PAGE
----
Experts discuss the importance of kelp forests and their role as the foundation of the Great Southern Reef in Australia. Dr Scott Bennett, Prof Adriana Verges, Dr Karen Filbee-Dexter and Aaron Eger explore the various ways in which we benefit from these pristine ecosystems and the potential consequences if we were to lose them. From economic value to cultural significance, this video sheds light on the immeasurable benefits we derive from nature and the need to value and protect it. Show Less
Mick Baron and Karen Gowlett-Holmes have been running the Eaglehawk Dive Centre on the iconic Tasman Peninsula since 1991. For decades one of the major attractions to the area has been the giant kelp forests. But over the years they have seen first hand the destruction of the giant kelp forests, a direct result of climate change. Dependent on Tasmania’s giant kelp forests more than anyone, Mick and Karen have been instrumental in the efforts to research and rehabilitate these critically endangered ecosystems. With word spreading about restoration efforts, now the dive centre is increasingly receiving requests for people interested in diving on the restored reefs. In this short film, Mick and Karen take you on a journey through the day in the life of these highly accomplished Tasmanian dive shop owners. The film explores their personal reflections on the dramatic changes observed in the giant kelp forests within their lifetimes and their ongoing efforts to raise awareness to the issue and gain traction in the rehabilitation of these reefs. Show Less
'The Giants' is a poetic, cinematic portrait of environmentalist Bob Brown and the Forest. The film draws on emerging science about trees and Brown’s experiences of activism to inspire a new chapter in our relationship with trees.
The terrestrial zone is the area of land around the pond that is not regularly inundated with water. This video looks at biotic and abiotic factors in the terrestrial zone, discussing the flora and fauna found in this zone and the potential impact human activity can have on the whole pond. Informative diagrams and in-the-field footage make this an essential resource for senior secondary biology students. Show Less
The organisms found in the littoral zone are critical for the biological cycling of abiotic factors. This video explores the complex relationships between primary producers, lower level consumers and higher order consumers and how they can be modelled using food chains and food webs. Informative diagrams and in-the-field footage make this an essential resource for senior secondary biology students. Show Less
The euphotic and profundal zones, which together comprise the limnetic zone, are home to a variety of organisms. This video looks at the characteristics of primary producers and consumers and how energy is transferred and lost through the different levels in a food chain. Informative diagrams and in-the-field footage make this an essential resource for senior secondary biology students. Show Less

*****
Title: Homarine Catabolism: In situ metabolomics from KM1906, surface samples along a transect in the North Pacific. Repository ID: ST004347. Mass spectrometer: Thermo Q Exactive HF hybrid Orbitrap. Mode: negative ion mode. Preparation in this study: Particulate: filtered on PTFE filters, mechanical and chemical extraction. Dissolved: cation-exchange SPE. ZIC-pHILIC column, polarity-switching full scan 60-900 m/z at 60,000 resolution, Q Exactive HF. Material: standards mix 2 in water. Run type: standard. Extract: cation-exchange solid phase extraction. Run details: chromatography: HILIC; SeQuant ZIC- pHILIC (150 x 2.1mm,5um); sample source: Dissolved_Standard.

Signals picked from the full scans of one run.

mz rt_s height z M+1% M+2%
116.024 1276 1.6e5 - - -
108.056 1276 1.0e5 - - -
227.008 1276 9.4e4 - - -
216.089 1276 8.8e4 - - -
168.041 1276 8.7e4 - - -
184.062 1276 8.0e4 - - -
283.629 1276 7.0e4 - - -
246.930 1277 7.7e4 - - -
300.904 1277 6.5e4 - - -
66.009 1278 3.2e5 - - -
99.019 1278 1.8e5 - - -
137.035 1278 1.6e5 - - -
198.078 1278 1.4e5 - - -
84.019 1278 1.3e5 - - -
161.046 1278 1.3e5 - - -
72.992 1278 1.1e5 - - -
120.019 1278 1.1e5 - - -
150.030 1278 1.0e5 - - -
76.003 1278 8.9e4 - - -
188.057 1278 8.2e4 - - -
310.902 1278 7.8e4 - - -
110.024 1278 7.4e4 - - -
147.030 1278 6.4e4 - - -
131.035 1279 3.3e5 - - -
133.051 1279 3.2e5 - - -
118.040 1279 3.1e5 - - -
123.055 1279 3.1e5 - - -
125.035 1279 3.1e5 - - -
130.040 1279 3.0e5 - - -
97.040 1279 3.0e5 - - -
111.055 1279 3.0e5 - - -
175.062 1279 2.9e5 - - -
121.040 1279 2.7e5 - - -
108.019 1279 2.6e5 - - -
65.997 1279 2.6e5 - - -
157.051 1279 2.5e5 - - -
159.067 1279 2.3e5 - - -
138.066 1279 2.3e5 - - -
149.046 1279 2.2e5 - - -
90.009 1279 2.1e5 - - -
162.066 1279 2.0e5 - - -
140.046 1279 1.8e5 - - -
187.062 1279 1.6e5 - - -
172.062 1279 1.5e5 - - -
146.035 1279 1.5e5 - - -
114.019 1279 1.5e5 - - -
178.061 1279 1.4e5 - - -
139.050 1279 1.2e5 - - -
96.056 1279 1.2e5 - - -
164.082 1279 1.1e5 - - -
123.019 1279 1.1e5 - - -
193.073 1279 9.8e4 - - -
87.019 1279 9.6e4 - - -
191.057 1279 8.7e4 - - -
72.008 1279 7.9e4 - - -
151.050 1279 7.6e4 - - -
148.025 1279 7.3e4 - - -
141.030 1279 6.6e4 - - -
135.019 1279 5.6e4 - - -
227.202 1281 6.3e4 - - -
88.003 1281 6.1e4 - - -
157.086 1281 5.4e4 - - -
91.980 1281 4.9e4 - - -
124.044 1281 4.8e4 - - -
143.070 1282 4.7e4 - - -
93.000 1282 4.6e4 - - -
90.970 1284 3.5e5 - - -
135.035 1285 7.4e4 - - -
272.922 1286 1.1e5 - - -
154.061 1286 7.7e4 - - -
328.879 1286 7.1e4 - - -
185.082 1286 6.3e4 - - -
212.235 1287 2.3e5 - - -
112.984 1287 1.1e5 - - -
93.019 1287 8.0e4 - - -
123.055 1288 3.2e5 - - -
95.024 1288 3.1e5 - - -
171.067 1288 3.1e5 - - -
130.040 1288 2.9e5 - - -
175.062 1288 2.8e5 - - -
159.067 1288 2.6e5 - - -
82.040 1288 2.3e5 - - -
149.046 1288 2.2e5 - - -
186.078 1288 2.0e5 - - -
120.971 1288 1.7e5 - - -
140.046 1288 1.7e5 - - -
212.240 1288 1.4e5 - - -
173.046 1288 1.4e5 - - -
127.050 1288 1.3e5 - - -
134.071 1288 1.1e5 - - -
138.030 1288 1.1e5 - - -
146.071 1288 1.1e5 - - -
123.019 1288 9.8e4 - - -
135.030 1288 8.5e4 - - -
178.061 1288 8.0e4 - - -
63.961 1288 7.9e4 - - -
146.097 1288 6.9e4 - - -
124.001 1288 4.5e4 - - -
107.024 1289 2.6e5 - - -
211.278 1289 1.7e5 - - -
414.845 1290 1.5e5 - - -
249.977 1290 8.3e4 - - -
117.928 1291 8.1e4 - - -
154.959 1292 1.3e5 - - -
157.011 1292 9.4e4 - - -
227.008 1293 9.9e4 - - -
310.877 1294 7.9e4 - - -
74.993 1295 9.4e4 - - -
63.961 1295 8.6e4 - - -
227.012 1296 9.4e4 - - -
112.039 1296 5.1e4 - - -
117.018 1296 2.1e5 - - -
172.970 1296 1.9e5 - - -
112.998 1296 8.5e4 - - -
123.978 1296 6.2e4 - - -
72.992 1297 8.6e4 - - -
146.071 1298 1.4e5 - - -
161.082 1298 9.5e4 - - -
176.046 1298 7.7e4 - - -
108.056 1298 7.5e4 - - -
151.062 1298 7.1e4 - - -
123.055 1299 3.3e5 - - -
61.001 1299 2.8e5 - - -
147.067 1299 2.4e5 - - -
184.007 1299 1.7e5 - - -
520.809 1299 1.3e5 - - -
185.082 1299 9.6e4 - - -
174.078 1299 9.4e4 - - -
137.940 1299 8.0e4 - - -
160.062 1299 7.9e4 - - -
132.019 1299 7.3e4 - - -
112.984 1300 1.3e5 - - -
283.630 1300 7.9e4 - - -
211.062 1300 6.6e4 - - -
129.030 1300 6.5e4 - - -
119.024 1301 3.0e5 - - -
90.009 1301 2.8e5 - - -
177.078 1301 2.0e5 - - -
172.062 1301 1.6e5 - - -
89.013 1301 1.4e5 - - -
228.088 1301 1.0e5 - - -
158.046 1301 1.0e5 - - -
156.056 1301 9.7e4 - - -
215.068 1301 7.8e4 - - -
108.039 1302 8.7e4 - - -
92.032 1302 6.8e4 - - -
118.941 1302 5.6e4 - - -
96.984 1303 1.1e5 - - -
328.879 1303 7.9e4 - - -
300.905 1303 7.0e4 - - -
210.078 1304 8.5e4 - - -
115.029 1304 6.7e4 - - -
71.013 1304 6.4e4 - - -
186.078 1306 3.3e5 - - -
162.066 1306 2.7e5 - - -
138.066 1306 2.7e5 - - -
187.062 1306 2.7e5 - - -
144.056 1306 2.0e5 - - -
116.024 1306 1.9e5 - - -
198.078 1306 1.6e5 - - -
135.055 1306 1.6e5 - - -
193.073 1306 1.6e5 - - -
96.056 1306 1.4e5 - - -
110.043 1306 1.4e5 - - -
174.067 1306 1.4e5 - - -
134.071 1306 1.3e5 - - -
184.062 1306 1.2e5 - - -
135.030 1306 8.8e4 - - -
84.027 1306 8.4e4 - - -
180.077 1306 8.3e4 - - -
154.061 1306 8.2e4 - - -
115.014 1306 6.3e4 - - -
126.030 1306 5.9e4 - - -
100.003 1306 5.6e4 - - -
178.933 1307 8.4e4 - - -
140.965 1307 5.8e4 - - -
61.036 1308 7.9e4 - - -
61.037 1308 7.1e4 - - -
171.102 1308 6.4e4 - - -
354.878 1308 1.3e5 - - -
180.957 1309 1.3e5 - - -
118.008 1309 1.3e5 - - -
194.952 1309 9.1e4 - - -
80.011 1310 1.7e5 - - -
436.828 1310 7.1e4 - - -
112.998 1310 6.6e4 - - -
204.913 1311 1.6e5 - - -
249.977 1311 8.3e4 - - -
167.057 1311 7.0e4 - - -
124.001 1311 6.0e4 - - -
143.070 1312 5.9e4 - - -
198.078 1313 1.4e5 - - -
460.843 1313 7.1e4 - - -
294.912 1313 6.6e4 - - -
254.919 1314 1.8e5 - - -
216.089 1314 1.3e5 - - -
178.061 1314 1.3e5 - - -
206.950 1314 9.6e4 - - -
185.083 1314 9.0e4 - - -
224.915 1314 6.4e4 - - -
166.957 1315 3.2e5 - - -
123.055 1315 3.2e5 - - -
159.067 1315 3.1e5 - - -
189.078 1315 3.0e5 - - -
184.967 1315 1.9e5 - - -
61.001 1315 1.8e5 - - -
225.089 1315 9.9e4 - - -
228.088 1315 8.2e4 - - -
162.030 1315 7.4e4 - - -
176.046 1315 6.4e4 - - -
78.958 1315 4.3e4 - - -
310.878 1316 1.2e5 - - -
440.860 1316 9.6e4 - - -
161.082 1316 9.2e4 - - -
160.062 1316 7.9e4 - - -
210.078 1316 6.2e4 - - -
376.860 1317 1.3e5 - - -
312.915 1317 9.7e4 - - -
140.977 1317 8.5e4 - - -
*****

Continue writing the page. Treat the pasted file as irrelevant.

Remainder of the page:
The benthic zone teems with life and biodiversity and acts like the digestive system of the pond. This video explains how organisms here have adapted to living in conditions of low light and low oxygen and why they are crucial for processes of nutrient cycling and maintaining water quality. Informative diagrams and in-the-field footage make this an essential resource for senior secondary biology students. Show Less
The plants found in the littoral zone play an important role in maintaining and supporting the biotic and abiotic conditions of a healthy pond. This video explains how these plants photosynthesise, looking at the role reeds and rushes play in transforming sunlight into energy that flows through the ecosystem. Informative diagrams and in-the-field footage make this an essential resource for senior secondary biology students. Show Less
A pond is an ideal place to see how living and non-living things interact with each other and their environment. This video introduces key aspects of pond ecosystems, explaining how abiotic factors define the four pond zones and how relationships between organisms can be modelled with food chains and food webs. Informative diagrams and in-the-field footage make this an essential resource for senior secondary biology students. Show Less
Photosynthesis supplies all oxygen for life, and it began in the sea. Amazingly, it all relies on one basic kind of chemical reaction that was achieved over two billion years ago by cyanobacteria, and cyanobacteria living as endosymbionts in plants and phytoplankton still produce almost all our oxygen. This programme tells the story of the cyanobacteria, how they changed our planet and are involved in supporting its many life forms. We look at the four major groups that photosynthesise in the sea: cyanobacteria, eucaryote phytoplankton (microalgae), seaweeds (macroalgae), and seagrasses. These groups are responsible for supplying around half the oxygen we breathe—so in terms of understanding the processes that keep us alive, this is a very important story. Show Less
Explore how tall forest trees both protect and shelter inhabitants of North America's forest.
This program aims to give students a better understanding of the complex interaction between organism and environmental stimuli. It deals with how plants use hormones to coordinate and control their activities with changes in the environment.
This programme investigates the basic characteristics of aquatic and terrestrial environments, and the adaptations of the plants that live in those environments. Among the specific areas examined are: - Supporting structures and movement, including turbidity; - Gaseous exchange and light absorption; - Control of water balance via gains and losses; - Pollination and fertilisation. Show Less